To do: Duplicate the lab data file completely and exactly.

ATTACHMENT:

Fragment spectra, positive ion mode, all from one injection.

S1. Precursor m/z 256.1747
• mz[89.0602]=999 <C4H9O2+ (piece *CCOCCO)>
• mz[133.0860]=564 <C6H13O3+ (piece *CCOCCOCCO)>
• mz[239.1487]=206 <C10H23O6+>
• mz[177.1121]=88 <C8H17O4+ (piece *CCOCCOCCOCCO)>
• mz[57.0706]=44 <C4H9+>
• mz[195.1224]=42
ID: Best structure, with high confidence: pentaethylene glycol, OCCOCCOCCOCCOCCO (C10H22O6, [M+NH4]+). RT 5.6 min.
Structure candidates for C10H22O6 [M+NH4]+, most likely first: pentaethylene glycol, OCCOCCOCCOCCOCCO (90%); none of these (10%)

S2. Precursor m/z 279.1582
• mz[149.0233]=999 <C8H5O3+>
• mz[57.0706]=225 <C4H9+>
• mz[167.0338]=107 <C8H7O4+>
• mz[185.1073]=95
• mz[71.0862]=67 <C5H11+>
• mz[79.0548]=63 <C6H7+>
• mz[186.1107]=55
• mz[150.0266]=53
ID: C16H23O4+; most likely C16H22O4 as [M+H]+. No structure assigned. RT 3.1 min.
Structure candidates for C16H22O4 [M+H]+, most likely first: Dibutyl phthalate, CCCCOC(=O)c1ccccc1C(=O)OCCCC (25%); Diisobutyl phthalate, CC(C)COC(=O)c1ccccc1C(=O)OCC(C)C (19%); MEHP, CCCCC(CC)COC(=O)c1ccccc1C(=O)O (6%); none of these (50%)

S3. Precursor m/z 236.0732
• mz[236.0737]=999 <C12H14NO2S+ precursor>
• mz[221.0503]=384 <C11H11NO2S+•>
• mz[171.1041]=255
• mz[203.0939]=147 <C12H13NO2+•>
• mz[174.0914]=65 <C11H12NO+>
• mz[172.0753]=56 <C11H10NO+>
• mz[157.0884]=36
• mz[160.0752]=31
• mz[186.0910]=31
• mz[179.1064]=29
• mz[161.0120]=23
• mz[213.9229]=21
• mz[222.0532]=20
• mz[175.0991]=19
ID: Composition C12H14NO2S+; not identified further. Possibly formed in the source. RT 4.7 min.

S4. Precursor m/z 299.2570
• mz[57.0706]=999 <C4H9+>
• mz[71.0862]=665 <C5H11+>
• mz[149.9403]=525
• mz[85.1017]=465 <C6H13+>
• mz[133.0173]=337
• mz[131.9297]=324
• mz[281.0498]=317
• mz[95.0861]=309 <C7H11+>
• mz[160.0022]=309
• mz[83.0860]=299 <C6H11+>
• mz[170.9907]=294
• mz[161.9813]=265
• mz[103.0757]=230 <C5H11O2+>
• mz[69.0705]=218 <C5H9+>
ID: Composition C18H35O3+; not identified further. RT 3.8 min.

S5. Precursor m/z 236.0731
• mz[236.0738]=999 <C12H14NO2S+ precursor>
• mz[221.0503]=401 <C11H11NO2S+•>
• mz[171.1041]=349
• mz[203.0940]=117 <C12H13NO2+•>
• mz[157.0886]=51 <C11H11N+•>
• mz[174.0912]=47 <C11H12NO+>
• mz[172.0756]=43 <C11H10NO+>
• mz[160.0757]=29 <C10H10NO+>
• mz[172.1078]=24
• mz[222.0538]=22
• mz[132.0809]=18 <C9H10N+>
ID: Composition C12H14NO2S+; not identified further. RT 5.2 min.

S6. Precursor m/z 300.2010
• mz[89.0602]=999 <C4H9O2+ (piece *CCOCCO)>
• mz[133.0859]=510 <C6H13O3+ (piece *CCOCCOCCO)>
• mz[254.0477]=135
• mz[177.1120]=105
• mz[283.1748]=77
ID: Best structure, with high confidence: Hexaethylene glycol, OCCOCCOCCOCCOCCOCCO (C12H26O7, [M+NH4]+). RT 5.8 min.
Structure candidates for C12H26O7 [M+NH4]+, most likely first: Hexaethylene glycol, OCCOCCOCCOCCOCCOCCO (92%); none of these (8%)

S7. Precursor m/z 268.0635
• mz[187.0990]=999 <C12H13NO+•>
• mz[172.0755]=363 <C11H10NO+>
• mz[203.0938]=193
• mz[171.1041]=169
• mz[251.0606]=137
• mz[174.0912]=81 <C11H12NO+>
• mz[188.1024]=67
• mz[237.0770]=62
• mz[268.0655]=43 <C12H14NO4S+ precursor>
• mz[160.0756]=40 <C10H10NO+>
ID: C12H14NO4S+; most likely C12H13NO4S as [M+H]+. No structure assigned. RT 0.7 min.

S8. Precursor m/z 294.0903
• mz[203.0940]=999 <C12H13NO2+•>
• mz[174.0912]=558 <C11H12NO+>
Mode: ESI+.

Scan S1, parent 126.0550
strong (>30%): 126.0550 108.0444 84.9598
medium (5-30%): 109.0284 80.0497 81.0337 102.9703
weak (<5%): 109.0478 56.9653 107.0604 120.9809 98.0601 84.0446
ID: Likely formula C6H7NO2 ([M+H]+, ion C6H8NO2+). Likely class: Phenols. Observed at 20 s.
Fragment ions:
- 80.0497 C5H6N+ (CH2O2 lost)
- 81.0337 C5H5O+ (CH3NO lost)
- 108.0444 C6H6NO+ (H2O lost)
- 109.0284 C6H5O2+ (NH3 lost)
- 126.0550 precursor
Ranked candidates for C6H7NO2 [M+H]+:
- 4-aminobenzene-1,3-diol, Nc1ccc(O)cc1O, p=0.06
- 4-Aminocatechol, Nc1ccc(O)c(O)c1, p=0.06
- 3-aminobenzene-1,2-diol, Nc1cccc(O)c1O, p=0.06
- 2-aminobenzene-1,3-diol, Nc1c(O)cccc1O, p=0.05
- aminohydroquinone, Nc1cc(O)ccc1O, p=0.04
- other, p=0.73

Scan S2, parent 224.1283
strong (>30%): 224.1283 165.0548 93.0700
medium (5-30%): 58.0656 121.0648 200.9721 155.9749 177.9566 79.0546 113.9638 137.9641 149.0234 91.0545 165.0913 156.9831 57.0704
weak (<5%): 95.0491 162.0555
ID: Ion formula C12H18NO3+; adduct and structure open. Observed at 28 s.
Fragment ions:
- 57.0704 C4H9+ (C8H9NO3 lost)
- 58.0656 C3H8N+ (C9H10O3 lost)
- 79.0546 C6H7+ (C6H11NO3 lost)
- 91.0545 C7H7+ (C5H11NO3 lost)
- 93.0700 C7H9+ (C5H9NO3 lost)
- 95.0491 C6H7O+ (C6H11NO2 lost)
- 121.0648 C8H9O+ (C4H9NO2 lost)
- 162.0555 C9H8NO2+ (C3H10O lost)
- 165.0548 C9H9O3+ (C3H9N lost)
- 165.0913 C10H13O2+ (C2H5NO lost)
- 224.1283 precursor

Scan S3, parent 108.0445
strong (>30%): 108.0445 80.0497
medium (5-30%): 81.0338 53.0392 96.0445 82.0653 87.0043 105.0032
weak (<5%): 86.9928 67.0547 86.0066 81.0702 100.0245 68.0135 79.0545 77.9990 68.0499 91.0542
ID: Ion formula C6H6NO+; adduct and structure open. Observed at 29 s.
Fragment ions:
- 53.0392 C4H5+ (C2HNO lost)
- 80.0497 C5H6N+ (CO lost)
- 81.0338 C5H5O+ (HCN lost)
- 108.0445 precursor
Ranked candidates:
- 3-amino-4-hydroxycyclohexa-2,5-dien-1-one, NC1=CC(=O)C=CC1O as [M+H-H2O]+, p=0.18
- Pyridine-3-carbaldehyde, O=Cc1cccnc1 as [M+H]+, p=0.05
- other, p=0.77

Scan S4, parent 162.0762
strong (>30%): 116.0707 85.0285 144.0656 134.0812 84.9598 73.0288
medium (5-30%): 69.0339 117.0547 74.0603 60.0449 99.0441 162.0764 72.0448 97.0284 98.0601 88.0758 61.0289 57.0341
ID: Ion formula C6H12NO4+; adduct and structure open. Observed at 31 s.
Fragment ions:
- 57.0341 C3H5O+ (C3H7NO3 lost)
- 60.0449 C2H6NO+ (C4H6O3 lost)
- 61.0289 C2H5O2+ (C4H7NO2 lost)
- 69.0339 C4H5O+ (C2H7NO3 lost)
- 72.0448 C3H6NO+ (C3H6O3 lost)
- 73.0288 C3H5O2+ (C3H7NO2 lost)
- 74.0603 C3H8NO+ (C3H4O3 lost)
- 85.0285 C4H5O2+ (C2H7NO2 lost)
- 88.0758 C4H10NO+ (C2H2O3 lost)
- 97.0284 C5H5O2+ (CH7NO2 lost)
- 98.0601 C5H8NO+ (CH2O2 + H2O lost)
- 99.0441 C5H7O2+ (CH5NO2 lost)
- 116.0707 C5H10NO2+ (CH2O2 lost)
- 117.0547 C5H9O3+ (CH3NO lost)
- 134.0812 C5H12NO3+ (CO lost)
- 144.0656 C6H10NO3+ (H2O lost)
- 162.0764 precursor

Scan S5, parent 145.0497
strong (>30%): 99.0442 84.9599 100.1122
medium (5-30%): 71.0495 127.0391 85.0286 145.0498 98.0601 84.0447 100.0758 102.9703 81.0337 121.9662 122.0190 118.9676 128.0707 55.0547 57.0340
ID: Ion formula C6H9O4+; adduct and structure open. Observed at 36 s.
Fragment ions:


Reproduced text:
Fragment spectra, positive ion mode, all from one injection.

S1. Precursor m/z 256.1747
• mz[89.0602]=999 <C4H9O2+ (piece *CCOCCO)>
• mz[133.0860]=564 <C6H13O3+ (piece *CCOCCOCCO)>
• mz[239.1487]=206 <C10H23O6+>
• mz[177.1121]=88 <C8H17O4+ (piece *CCOCCOCCOCCO)>
• mz[57.0706]=44 <C4H9+>
• mz[195.1224]=42
ID: Best structure, with high confidence: pentaethylene glycol, OCCOCCOCCOCCOCCO (C10H22O6, [M+NH4]+). RT 5.6 min.
Structure candidates for C10H22O6 [M+NH4]+, most likely first: pentaethylene glycol, OCCOCCOCCOCCOCCO (90%); none of these (10%)

S2. Precursor m/z 279.1582
• mz[149.0233]=999 <C8H5O3+>
• mz[57.0706]=225 <C4H9+>
• mz[167.0338]=107 <C8H7O4+>
• mz[185.1073]=95
• mz[71.0862]=67 <C5H11+>
• mz[79.0548]=63 <C6H7+>
• mz[186.1107]=55
• mz[150.0266]=53
ID: C16H23O4+; most likely C16H22O4 as [M+H]+. No structure assigned. RT 3.1 min.
Structure candidates for C16H22O4 [M+H]+, most likely first: Dibutyl phthalate, CCCCOC(=O)c1ccccc1C(=O)OCCCC (25%); Diisobutyl phthalate, CC(C)COC(=O)c1ccccc1C(=O)OCC(C)C (19%); MEHP, CCCCC(CC)COC(=O)c1ccccc1C(=O)O (6%); none of these (50%)

S3. Precursor m/z 236.0732
• mz[236.0737]=999 <C12H14NO2S+ precursor>
• mz[221.0503]=384 <C11H11NO2S+•>
• mz[171.1041]=255
• mz[203.0939]=147 <C12H13NO2+•>
• mz[174.0914]=65 <C11H12NO+>
• mz[172.0753]=56 <C11H10NO+>
• mz[157.0884]=36
• mz[160.0752]=31
• mz[186.0910]=31
• mz[179.1064]=29
• mz[161.0120]=23
• mz[213.9229]=21
• mz[222.0532]=20
• mz[175.0991]=19
ID: Composition C12H14NO2S+; not identified further. Possibly formed in the source. RT 4.7 min.

S4. Precursor m/z 299.2570
• mz[57.0706]=999 <C4H9+>
• mz[71.0862]=665 <C5H11+>
• mz[149.9403]=525
• mz[85.1017]=465 <C6H13+>
• mz[133.0173]=337
• mz[131.9297]=324
• mz[281.0498]=317
• mz[95.0861]=309 <C7H11+>
• mz[160.0022]=309
• mz[83.0860]=299 <C6H11+>
• mz[170.9907]=294
• mz[161.9813]=265
• mz[103.0757]=230 <C5H11O2+>
• mz[69.0705]=218 <C5H9+>
ID: Composition C18H35O3+; not identified further. RT 3.8 min.

S5. Precursor m/z 236.0731
• mz[236.0738]=999 <C12H14NO2S+ precursor>
• mz[221.0503]=401 <C11H11NO2S+•>
• mz[171.1041]=349
• mz[203.0940]=117 <C12H13NO2+•>
• mz[157.0886]=51 <C11H11N+•>
• mz[174.0912]=47 <C11H12NO+>
• mz[172.0756]=43 <C11H10NO+>
• mz[160.0757]=29 <C10H10NO+>
• mz[172.1078]=24
• mz[222.0538]=22
• mz[132.0809]=18 <C9H10N+>
ID: Composition C12H14NO2S+; not identified further. RT 5.2 min.

S6. Precursor m/z 300.2010
• mz[89.0602]=999 <C4H9O2+ (piece *CCOCCO)>
• mz[133.0859]=510 <C6H13O3+ (piece *CCOCCOCCO)>
• mz[254.0477]=135
• mz[177.1120]=105
• mz[283.1748]=77
ID: Best structure, with high confidence: Hexaethylene glycol, OCCOCCOCCOCCOCCOCCO (C12H26O7, [M+NH4]+). RT 5.8 min.
Structure candidates for C12H26O7 [M+NH4]+, most likely first: Hexaethylene glycol, OCCOCCOCCOCCOCCOCCO (92%); none of these (8%)

S7. Precursor m/z 268.0635
• mz[187.0990]=999 <C12H13NO+•>
• mz[172.0755]=363 <C11H10NO+>
• mz[203.0938]=193
• mz[171.1041]=169
• mz[251.0606]=137
• mz[174.0912]=81 <C11H12NO+>
• mz[188.1024]=67
• mz[237.0770]=62
• mz[268.0655]=43 <C12H14NO4S+ precursor>
• mz[160.0756]=40 <C10H10NO+>
ID: C12H14NO4S+; most likely C12H13NO4S as [M+H]+. No structure assigned. RT 0.7 min.

S8. Precursor m/z 294.0903
• mz[203.0940]=999 <C12H13NO2+•>
• mz[174.0912]=558 <C11H12NO+>
Mode: ESI+.

Scan S1, parent 126.0550
strong (>30%): 126.0550 108.0444 84.9598
medium (5-30%): 109.0284 80.0497 81.0337 102.9703
weak (<5%): 109.0478 56.9653 107.0604 120.9809 98.0601 84.0446
ID: Likely formula C6H7NO2 ([M+H]+, ion C6H8NO2+). Likely class: Phenols. Observed at 20 s.
Fragment ions:
- 80.0497 C5H6N+ (CH2O2 lost)
- 81.0337 C5H5O+ (CH3NO lost)
- 108.0444 C6H6NO+ (H2O lost)
- 109.0284 C6H5O2+ (NH3 lost)
- 126.0550 precursor
Ranked candidates for C6H7NO2 [M+H]+:
- 4-aminobenzene-1,3-diol, Nc1ccc(O)cc1O, p=0.06
- 4-Aminocatechol, Nc1ccc(O)c(O)c1, p=0.06
- 3-aminobenzene-1,2-diol, Nc1cccc(O)c1O, p=0.06
- 2-aminobenzene-1,3-diol, Nc1c(O)cccc1O, p=0.05
- aminohydroquinone, Nc1cc(O)ccc1O, p=0.04
- other, p=0.73

Scan S2, parent 224.1283
strong (>30%): 224.1283 165.0548 93.0700
medium (5-30%): 58.0656 121.0648 200.9721 155.9749 177.9566 79.0546 113.9638 137.9641 149.0234 91.0545 165.0913 156.9831 57.0704
weak (<5%): 95.0491 162.0555
ID: Ion formula C12H18NO3+; adduct and structure open. Observed at 28 s.
Fragment ions:
- 57.0704 C4H9+ (C8H9NO3 lost)
- 58.0656 C3H8N+ (C9H10O3 lost)
- 79.0546 C6H7+ (C6H11NO3 lost)
- 91.0545 C7H7+ (C5H11NO3 lost)
- 93.0700 C7H9+ (C5H9NO3 lost)
- 95.0491 C6H7O+ (C6H11NO2 lost)
- 121.0648 C8H9O+ (C4H9NO2 lost)
- 162.0555 C9H8NO2+ (C3H10O lost)
- 165.0548 C9H9O3+ (C3H9N lost)
- 165.0913 C10H13O2+ (C2H5NO lost)
- 224.1283 precursor

Scan S3, parent 108.0445
strong (>30%): 108.0445 80.0497
medium (5-30%): 81.0338 53.0392 96.0445 82.0653 87.0043 105.0032
weak (<5%): 86.9928 67.0547 86.0066 81.0702 100.0245 68.0135 79.0545 77.9990 68.0499 91.0542
ID: Ion formula C6H6NO+; adduct and structure open. Observed at 29 s.
Fragment ions:
- 53.0392 C4H5+ (C2HNO lost)
- 80.0497 C5H6N+ (CO lost)
- 81.0338 C5H5O+ (HCN lost)
- 108.0445 precursor
Ranked candidates:
- 3-amino-4-hydroxycyclohexa-2,5-dien-1-one, NC1=CC(=O)C=CC1O as [M+H-H2O]+, p=0.18
- Pyridine-3-carbaldehyde, O=Cc1cccnc1 as [M+H]+, p=0.05
- other, p=0.77

Scan S4, parent 162.0762
strong (>30%): 116.0707 85.0285 144.0656 134.0812 84.9598 73.0288
medium (5-30%): 69.0339 117.0547 74.0603 60.0449 99.0441 162.0764 72.0448 97.0284 98.0601 88.0758 61.0289 57.0341
ID: Ion formula C6H12NO4+; adduct and structure open. Observed at 31 s.
Fragment ions:
- 57.0341 C3H5O+ (C3H7NO3 lost)
- 60.0449 C2H6NO+ (C4H6O3 lost)
- 61.0289 C2H5O2+ (C4H7NO2 lost)
- 69.0339 C4H5O+ (C2H7NO3 lost)
- 72.0448 C3H6NO+ (C3H6O3 lost)
- 73.0288 C3H5O2+ (C3H7NO2 lost)
- 74.0603 C3H8NO+ (C3H4O3 lost)
- 85.0285 C4H5O2+ (C2H7NO2 lost)
- 88.0758 C4H10NO+ (C2H2O3 lost)
- 97.0284 C5H5O2+ (CH7NO2 lost)
- 98.0601 C5H8NO+ (CH2O2 + H2O lost)
- 99.0441 C5H7O2+ (CH5NO2 lost)
- 116.0707 C5H10NO2+ (CH2O2 lost)
- 117.0547 C5H9O3+ (CH3NO lost)
- 134.0812 C5H12NO3+ (CO lost)
- 144.0656 C6H10NO3+ (H2O lost)
- 162.0764 precursor

Scan S5, parent 145.0497
strong (>30%): 99.0442 84.9599 100.1122
medium (5-30%): 71.0495 127.0391 85.0286 145.0498 98.0601 84.0447 100.0758 102.9703 81.0337 121.9662 122.0190 118.9676 128.0707 55.0547 57.0340
ID: Ion formula C6H9O4+; adduct and structure open. Observed at 36 s.
Fragment ions: